A whitish-clear thin film of “mold” is fine and part of the good ferment.
Any black mold is bad and should be removed if there is only a tiny bit. If you cannot get all the mold out then toss it (it’s probably best thrown in the trash, not the compost). If it ever smells like it went bad, with a foul or abnormal smell, get rid of it.
- Removing the floating things from the bucket is great prevention against mold.
- Making sure the temperature is right is also important for preventing mold.
- Another thing I’ve read you can do is add a splash of apple cider vinegar.
What Kind of Chicken Feed Do I Use?
Any feed or grains you are using now will work to ferment.
Pelleted feed and crumbled commercial feed turn into mush in the bottom of the bucket. You can still make this work though. As long as it’s sitting still it stays in the bottom and you can slowly and carefully scoop it out and feed it like that or drain a little bit of the water off first.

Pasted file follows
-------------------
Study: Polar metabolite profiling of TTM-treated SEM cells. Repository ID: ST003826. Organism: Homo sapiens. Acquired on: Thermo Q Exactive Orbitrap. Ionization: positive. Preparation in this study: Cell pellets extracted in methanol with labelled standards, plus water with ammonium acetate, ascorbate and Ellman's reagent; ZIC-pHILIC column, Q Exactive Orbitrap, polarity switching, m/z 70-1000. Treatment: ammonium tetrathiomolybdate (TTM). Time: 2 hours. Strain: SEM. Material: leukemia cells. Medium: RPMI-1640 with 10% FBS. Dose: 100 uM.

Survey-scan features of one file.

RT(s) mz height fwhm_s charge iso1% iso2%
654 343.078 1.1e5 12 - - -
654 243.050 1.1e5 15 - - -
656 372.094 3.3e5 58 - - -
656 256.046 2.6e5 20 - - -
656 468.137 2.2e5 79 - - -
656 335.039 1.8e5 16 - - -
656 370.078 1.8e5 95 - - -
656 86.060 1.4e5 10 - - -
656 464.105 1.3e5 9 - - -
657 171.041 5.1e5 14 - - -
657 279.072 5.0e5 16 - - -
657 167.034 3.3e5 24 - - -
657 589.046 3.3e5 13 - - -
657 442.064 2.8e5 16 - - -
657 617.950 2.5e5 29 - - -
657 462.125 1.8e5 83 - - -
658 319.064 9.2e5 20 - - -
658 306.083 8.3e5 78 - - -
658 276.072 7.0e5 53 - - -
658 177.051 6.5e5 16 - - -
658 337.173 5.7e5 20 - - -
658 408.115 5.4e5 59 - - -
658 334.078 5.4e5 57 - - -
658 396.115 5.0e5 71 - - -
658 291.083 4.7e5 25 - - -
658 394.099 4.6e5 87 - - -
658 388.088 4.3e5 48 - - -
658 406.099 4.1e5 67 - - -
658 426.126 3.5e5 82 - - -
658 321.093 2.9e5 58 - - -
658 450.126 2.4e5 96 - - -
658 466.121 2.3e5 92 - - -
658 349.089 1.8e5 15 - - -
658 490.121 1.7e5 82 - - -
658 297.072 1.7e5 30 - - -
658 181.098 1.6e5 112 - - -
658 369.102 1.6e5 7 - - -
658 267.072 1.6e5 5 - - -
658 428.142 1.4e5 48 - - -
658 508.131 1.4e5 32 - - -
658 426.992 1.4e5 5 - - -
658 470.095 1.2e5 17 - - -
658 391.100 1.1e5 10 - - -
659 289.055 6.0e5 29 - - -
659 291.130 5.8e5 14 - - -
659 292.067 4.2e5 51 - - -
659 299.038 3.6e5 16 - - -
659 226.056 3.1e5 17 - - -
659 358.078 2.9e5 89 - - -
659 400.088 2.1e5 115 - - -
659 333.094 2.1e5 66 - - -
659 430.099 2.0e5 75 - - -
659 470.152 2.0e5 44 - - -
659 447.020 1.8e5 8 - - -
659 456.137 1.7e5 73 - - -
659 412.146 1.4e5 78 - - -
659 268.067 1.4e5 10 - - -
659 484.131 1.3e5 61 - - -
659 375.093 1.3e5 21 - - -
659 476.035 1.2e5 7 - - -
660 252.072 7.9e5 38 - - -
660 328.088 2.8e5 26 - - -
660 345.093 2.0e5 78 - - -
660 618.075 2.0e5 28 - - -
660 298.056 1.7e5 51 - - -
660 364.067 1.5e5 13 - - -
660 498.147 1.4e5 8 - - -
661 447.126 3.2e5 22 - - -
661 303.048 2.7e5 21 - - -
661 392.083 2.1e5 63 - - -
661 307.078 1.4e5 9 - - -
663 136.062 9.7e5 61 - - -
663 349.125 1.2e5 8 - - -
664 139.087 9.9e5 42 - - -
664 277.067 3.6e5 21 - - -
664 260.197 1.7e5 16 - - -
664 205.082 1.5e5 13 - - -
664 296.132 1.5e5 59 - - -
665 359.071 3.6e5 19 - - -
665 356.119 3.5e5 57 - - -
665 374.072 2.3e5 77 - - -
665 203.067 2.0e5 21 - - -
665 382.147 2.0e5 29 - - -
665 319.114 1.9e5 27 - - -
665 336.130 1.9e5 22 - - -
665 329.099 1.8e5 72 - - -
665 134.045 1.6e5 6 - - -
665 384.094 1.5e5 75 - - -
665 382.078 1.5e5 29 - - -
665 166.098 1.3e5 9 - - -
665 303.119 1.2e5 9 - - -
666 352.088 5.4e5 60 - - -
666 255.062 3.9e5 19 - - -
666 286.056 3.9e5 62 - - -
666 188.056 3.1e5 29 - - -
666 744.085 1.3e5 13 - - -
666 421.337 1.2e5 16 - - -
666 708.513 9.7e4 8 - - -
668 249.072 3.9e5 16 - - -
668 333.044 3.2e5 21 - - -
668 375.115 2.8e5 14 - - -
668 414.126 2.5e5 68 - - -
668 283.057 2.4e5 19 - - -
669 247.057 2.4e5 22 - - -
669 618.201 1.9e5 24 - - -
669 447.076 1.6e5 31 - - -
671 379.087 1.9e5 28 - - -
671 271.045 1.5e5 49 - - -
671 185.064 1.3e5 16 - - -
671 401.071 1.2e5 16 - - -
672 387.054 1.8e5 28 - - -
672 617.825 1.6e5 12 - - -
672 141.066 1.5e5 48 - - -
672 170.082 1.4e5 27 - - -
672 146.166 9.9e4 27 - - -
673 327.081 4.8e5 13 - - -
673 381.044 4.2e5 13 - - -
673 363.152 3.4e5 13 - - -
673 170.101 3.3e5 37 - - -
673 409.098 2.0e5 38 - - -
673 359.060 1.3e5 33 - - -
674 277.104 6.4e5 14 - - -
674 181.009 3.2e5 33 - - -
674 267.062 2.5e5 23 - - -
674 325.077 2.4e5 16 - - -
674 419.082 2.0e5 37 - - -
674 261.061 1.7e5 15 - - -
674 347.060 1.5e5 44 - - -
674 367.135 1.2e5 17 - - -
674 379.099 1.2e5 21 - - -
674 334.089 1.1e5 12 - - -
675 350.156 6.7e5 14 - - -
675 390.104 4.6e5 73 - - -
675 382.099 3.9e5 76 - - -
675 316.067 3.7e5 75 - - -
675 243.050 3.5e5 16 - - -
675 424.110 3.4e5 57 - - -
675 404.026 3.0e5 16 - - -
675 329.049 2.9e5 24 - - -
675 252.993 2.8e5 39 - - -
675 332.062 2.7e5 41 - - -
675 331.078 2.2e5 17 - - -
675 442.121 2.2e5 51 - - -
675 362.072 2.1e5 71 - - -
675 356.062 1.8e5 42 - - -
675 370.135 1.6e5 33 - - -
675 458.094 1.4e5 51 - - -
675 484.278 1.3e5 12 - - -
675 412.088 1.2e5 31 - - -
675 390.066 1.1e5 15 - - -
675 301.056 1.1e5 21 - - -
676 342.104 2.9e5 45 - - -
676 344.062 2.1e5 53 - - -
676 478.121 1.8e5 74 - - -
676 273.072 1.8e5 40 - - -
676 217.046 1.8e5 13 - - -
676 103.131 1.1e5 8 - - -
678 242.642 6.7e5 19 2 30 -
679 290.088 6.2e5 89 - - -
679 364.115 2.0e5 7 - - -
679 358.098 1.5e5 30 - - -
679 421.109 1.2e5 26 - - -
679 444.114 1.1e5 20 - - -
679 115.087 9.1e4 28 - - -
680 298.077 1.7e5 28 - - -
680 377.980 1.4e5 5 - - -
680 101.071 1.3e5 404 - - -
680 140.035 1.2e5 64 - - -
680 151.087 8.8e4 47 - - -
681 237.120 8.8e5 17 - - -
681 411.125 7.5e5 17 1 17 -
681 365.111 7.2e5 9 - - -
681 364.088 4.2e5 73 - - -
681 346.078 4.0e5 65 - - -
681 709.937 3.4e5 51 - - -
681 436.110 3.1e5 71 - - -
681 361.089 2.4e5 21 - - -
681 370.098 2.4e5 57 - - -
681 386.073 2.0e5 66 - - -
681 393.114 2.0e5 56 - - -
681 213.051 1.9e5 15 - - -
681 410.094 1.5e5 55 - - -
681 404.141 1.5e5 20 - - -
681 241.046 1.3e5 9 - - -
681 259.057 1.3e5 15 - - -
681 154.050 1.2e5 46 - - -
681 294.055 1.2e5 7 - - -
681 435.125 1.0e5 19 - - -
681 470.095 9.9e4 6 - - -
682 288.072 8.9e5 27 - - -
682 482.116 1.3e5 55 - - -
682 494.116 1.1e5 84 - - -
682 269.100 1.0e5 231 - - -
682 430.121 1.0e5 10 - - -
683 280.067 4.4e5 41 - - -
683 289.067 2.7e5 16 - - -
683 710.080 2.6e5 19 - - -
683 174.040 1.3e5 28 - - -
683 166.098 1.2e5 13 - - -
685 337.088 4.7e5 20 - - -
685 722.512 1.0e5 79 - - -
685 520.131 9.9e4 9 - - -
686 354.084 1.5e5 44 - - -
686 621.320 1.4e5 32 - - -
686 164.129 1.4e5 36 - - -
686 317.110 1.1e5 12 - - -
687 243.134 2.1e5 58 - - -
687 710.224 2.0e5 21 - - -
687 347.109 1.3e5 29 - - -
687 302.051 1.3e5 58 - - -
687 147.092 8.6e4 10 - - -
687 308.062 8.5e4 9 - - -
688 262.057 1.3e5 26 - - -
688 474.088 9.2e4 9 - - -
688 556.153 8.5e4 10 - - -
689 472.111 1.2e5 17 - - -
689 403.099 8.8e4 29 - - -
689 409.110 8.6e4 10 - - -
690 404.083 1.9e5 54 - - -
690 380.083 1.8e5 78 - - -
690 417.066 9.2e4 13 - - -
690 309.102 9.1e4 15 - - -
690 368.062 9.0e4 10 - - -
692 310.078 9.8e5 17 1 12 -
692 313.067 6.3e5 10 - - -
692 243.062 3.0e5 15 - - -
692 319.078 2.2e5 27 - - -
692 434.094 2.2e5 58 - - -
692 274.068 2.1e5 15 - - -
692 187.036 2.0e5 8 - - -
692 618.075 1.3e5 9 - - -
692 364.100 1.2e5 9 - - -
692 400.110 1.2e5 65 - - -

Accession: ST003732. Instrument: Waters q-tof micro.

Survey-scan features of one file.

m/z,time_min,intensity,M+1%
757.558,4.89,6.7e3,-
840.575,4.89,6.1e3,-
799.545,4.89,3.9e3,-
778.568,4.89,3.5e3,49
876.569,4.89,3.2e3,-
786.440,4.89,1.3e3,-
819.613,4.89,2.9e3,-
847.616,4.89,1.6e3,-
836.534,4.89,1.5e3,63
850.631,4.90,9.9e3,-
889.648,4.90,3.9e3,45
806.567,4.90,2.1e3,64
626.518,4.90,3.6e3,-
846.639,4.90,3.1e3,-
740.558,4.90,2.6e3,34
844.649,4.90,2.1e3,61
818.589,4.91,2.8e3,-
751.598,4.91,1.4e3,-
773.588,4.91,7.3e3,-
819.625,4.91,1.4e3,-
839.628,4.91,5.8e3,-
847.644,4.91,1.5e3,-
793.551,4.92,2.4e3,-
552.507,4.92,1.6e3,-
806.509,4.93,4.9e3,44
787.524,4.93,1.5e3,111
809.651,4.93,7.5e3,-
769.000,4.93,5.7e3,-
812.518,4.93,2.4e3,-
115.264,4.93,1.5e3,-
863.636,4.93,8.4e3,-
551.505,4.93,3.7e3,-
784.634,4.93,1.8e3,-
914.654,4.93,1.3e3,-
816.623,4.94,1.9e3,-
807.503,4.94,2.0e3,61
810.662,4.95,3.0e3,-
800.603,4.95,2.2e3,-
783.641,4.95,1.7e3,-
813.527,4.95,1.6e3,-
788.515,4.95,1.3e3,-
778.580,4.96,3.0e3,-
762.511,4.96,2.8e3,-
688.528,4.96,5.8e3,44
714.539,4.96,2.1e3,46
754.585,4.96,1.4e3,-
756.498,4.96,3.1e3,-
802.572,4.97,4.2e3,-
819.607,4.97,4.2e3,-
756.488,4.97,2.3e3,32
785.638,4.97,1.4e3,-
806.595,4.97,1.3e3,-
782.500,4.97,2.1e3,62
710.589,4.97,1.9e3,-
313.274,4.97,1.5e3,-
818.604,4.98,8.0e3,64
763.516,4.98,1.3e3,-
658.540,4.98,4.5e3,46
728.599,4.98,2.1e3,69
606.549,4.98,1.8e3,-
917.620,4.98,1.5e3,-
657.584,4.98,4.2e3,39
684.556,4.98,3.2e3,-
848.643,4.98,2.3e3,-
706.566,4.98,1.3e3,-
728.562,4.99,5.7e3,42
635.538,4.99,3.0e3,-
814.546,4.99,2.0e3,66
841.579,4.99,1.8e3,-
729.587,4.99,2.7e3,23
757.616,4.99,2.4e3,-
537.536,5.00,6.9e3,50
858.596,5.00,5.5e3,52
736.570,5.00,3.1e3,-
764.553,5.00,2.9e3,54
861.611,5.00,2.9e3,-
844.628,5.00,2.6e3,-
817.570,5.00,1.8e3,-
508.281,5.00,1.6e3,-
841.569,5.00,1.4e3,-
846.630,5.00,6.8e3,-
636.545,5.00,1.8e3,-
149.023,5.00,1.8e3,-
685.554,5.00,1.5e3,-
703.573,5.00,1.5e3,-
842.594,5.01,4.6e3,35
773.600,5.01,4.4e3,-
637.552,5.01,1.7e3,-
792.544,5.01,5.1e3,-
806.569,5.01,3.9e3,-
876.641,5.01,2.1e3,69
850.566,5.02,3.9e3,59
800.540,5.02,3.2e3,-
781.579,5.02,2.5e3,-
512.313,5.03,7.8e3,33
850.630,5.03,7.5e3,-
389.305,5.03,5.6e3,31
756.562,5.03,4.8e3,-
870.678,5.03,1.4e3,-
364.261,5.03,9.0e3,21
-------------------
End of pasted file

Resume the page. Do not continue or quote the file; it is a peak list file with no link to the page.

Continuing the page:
Grains (like oats, wheat, barley, etc.) and grain mixes can also be fermented and—because they don’t turn to mush—they are easier to work with than pelleted feed.
How to Ferment Chicken Feed in 3 Easy Steps
The actual job of fermenting feed is very easy. Here’s the basic how-to in three easy steps.
Place one day’s ration of chicken feed in a food grade, 5-gallon bucket.
*Make sure the feed isn’t going to expand too much or divide their day’s ration into multiple buckets. For starters, don’t fill the bucket more than a third of the way full. It needs room to expand when you add the water and during the fermentation process.